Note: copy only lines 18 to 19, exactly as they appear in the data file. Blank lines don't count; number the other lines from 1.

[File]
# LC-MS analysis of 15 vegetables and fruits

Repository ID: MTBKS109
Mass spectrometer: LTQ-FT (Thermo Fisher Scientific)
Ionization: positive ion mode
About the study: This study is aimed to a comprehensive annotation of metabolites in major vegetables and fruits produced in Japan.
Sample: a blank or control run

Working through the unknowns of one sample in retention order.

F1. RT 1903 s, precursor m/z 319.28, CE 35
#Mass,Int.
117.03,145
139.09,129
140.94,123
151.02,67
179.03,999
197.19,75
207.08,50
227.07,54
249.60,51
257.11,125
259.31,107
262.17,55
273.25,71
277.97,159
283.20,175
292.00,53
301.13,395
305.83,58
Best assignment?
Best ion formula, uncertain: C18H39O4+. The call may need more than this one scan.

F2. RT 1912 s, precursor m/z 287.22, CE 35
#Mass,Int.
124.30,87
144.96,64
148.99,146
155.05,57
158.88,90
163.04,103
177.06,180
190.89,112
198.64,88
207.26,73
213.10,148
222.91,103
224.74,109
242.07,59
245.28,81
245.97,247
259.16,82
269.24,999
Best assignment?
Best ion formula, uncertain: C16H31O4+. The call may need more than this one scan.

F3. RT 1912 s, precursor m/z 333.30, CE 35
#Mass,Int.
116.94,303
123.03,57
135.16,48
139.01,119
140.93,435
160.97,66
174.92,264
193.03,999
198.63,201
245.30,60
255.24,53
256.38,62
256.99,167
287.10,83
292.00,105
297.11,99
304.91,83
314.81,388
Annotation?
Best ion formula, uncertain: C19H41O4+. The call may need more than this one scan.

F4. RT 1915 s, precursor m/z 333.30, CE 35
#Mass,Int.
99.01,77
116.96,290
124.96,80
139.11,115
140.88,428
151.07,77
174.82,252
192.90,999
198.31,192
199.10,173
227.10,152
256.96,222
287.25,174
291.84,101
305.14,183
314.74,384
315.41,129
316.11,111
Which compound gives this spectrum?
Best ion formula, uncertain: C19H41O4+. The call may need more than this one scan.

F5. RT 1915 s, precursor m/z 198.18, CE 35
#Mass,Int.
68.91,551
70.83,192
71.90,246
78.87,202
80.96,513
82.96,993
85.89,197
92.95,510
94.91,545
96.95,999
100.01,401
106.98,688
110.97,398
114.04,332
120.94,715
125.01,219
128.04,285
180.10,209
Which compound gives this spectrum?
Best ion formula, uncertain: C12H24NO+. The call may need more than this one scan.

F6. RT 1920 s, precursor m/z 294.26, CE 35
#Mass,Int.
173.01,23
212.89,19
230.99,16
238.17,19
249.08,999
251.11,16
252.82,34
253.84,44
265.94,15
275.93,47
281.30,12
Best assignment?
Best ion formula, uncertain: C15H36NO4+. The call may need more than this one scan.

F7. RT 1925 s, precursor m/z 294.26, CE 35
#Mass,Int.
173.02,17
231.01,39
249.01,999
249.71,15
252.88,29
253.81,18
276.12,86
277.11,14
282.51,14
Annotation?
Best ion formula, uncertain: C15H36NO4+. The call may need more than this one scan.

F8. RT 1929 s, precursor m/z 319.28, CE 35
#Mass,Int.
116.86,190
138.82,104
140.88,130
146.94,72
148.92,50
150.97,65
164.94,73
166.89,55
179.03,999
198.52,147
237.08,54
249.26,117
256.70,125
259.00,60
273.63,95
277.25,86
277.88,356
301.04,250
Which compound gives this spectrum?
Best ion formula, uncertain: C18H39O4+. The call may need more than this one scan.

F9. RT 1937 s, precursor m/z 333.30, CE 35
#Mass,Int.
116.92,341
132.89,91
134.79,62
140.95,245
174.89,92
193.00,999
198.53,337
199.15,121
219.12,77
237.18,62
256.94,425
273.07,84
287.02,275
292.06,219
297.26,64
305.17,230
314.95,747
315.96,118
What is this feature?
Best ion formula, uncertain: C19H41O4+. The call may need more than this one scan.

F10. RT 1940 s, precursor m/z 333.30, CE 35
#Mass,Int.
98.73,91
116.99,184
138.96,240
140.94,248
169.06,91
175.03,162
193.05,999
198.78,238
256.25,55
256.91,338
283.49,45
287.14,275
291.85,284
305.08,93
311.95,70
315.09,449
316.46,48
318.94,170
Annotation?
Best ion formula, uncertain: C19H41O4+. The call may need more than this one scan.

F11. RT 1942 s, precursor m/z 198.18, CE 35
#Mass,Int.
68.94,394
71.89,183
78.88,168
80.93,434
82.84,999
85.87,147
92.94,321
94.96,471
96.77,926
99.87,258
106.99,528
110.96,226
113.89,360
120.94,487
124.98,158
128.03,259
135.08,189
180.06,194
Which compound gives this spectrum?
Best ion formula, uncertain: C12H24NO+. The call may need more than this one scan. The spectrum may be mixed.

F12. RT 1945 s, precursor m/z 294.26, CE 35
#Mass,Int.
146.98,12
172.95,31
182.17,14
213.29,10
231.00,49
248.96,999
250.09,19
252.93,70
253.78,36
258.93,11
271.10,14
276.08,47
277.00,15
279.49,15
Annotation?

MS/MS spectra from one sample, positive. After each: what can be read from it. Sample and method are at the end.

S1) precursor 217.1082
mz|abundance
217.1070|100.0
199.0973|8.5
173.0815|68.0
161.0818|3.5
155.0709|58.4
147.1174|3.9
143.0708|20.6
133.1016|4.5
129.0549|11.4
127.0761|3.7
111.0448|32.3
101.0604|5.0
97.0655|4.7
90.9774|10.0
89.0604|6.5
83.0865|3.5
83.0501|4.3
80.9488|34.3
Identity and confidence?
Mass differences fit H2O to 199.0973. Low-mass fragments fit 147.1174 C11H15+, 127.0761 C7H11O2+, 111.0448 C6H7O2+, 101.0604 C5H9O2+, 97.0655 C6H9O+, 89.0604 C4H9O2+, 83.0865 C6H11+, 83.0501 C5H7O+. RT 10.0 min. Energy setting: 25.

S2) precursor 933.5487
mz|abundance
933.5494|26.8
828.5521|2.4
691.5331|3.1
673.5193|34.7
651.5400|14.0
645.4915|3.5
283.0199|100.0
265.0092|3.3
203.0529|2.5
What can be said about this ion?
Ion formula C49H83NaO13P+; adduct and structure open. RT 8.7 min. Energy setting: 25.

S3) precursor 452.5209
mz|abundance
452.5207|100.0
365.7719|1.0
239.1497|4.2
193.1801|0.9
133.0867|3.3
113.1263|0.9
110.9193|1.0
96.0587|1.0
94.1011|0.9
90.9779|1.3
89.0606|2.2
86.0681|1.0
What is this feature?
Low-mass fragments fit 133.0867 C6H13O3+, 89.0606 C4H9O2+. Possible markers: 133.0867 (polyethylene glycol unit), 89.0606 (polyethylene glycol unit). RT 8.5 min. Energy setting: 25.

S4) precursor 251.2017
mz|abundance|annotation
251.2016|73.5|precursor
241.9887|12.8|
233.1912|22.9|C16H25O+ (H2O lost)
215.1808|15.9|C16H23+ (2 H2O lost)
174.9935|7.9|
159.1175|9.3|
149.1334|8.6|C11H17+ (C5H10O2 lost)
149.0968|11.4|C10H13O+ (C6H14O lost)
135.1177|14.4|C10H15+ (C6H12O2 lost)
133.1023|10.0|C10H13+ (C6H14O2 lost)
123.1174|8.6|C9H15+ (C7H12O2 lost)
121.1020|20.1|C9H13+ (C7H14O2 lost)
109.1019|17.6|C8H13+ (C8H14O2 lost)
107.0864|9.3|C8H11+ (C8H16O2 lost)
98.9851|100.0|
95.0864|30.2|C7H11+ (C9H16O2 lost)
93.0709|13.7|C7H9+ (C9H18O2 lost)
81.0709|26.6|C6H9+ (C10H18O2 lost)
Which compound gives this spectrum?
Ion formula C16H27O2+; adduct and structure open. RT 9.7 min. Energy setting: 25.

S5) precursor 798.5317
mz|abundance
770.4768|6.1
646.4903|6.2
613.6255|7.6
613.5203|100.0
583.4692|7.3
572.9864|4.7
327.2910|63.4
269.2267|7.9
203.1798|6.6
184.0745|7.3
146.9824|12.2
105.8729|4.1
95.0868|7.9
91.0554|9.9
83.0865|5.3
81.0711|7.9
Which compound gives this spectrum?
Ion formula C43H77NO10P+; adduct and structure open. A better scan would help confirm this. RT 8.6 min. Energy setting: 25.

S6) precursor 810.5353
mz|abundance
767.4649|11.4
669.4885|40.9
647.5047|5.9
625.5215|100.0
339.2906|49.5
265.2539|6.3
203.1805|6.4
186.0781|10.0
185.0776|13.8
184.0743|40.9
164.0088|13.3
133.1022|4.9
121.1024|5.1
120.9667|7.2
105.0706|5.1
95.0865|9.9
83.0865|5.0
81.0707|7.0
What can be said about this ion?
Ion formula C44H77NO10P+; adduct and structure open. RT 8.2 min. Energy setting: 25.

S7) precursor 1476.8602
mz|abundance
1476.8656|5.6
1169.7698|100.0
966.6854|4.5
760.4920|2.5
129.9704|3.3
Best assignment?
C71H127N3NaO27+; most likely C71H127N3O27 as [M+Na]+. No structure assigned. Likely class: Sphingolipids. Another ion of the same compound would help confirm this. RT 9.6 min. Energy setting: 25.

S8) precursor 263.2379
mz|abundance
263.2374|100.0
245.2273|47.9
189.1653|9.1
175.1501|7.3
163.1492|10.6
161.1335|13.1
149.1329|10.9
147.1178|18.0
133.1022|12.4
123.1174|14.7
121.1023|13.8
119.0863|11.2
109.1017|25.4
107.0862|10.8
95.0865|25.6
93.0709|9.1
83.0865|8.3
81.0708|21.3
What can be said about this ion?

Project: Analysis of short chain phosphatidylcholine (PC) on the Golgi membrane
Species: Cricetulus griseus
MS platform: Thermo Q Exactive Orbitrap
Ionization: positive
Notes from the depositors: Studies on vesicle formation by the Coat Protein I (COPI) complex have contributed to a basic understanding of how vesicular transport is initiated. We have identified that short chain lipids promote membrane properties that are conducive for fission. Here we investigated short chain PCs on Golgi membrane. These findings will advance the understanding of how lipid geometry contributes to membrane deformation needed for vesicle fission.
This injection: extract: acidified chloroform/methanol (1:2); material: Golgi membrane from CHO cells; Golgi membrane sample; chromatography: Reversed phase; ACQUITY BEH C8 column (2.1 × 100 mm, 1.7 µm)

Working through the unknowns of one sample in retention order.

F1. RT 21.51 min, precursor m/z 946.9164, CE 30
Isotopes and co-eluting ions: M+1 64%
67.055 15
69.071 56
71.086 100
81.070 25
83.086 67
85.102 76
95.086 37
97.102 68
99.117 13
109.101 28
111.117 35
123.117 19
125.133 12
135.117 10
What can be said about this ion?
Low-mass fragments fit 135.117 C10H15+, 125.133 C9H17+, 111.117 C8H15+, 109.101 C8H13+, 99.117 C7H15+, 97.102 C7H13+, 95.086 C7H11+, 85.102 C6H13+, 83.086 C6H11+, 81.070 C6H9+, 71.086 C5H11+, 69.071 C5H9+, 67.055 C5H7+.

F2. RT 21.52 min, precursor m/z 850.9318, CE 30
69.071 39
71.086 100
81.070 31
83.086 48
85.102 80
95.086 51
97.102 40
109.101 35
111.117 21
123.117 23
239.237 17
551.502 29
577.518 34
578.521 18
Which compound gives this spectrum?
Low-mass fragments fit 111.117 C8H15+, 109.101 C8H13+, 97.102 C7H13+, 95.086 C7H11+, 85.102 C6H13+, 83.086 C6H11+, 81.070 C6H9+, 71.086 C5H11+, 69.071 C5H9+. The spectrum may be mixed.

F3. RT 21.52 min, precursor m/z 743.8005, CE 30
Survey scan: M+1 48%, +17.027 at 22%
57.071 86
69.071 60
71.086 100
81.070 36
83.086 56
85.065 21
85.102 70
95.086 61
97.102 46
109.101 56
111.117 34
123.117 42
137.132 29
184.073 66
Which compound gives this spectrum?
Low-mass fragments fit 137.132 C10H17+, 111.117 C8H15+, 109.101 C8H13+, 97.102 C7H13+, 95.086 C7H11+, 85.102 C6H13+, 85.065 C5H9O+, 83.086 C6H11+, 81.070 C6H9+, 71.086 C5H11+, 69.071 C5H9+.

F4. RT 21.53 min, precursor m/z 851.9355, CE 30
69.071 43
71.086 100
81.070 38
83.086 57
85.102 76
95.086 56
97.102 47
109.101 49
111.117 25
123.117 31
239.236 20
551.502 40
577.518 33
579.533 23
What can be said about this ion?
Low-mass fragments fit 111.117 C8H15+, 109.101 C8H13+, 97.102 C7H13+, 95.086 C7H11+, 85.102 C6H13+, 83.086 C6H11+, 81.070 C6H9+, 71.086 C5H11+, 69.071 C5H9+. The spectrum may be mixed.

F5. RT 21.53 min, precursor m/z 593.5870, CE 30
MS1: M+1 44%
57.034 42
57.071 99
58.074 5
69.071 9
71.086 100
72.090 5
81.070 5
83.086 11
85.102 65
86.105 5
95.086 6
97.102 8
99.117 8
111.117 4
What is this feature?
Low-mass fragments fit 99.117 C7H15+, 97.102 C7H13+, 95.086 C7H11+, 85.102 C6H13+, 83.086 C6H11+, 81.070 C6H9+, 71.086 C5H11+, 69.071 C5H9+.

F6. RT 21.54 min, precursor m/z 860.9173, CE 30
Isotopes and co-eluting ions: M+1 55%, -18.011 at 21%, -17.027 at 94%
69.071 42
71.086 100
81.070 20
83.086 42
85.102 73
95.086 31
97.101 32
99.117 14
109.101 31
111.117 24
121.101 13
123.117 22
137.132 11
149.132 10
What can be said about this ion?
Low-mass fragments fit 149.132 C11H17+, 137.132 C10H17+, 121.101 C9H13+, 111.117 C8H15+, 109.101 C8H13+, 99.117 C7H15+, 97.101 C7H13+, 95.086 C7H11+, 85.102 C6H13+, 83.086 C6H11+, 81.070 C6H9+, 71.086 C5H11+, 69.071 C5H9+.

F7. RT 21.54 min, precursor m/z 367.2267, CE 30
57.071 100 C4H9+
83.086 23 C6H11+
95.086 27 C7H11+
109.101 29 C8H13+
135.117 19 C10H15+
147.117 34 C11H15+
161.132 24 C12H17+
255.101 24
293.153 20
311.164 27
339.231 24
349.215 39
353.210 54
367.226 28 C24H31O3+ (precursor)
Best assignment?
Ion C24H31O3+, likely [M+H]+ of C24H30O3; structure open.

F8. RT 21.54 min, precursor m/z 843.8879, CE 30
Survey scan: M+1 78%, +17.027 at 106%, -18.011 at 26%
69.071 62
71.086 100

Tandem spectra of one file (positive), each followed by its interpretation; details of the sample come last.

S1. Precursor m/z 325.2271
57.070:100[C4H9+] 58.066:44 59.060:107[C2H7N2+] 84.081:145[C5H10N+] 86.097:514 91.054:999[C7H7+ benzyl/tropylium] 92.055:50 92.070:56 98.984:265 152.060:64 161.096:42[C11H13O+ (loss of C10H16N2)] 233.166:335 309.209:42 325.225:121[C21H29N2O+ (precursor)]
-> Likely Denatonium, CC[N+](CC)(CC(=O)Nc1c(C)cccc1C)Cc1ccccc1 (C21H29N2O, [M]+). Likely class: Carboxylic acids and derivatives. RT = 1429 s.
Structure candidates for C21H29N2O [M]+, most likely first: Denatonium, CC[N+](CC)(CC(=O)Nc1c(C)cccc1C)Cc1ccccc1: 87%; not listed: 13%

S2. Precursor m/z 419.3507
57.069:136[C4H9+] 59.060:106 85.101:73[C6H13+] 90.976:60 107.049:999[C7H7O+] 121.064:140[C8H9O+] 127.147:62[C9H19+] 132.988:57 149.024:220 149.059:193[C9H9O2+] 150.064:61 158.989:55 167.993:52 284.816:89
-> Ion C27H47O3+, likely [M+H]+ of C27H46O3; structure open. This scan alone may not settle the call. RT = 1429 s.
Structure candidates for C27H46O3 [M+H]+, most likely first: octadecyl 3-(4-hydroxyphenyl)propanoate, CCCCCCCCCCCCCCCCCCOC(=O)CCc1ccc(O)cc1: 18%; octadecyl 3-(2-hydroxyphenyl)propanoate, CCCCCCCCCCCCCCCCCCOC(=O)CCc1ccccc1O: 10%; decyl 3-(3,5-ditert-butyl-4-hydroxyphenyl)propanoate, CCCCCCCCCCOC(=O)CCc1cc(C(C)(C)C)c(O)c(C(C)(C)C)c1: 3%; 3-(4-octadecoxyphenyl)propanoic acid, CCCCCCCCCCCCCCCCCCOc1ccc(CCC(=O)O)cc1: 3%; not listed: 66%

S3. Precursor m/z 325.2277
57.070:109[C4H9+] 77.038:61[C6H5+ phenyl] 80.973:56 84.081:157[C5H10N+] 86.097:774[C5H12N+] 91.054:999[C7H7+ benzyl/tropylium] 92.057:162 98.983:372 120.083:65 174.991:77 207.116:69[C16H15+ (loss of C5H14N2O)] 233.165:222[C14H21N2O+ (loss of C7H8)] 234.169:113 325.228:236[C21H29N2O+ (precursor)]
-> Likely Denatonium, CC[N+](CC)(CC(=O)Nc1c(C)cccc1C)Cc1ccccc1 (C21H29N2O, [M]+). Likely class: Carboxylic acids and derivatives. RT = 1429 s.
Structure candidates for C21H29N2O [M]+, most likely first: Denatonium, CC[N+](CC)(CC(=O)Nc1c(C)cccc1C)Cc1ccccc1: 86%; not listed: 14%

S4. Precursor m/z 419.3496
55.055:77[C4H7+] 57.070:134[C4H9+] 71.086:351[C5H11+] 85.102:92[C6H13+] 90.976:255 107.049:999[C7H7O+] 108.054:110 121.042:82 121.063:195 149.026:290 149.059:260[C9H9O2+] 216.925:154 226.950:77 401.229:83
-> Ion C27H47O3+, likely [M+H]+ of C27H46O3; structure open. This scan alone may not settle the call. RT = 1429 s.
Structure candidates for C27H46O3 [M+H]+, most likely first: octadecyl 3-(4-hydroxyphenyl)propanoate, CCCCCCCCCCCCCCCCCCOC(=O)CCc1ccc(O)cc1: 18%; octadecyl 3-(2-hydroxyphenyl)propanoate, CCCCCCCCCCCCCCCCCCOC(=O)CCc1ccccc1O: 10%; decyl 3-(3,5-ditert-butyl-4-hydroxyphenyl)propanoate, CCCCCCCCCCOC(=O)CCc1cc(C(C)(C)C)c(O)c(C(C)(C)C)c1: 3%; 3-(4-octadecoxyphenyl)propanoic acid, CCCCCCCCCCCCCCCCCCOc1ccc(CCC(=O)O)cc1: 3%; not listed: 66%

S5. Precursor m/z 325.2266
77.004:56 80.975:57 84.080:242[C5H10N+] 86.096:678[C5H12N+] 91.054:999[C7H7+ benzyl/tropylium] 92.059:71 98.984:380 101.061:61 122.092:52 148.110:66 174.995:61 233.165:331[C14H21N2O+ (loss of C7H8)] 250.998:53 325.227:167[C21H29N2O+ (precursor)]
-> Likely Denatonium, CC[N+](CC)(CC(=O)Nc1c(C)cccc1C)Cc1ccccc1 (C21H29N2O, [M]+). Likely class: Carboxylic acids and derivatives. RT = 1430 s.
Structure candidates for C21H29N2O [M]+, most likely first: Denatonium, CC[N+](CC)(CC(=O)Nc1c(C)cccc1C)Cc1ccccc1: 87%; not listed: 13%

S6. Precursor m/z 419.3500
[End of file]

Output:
249.60,51
257.11,125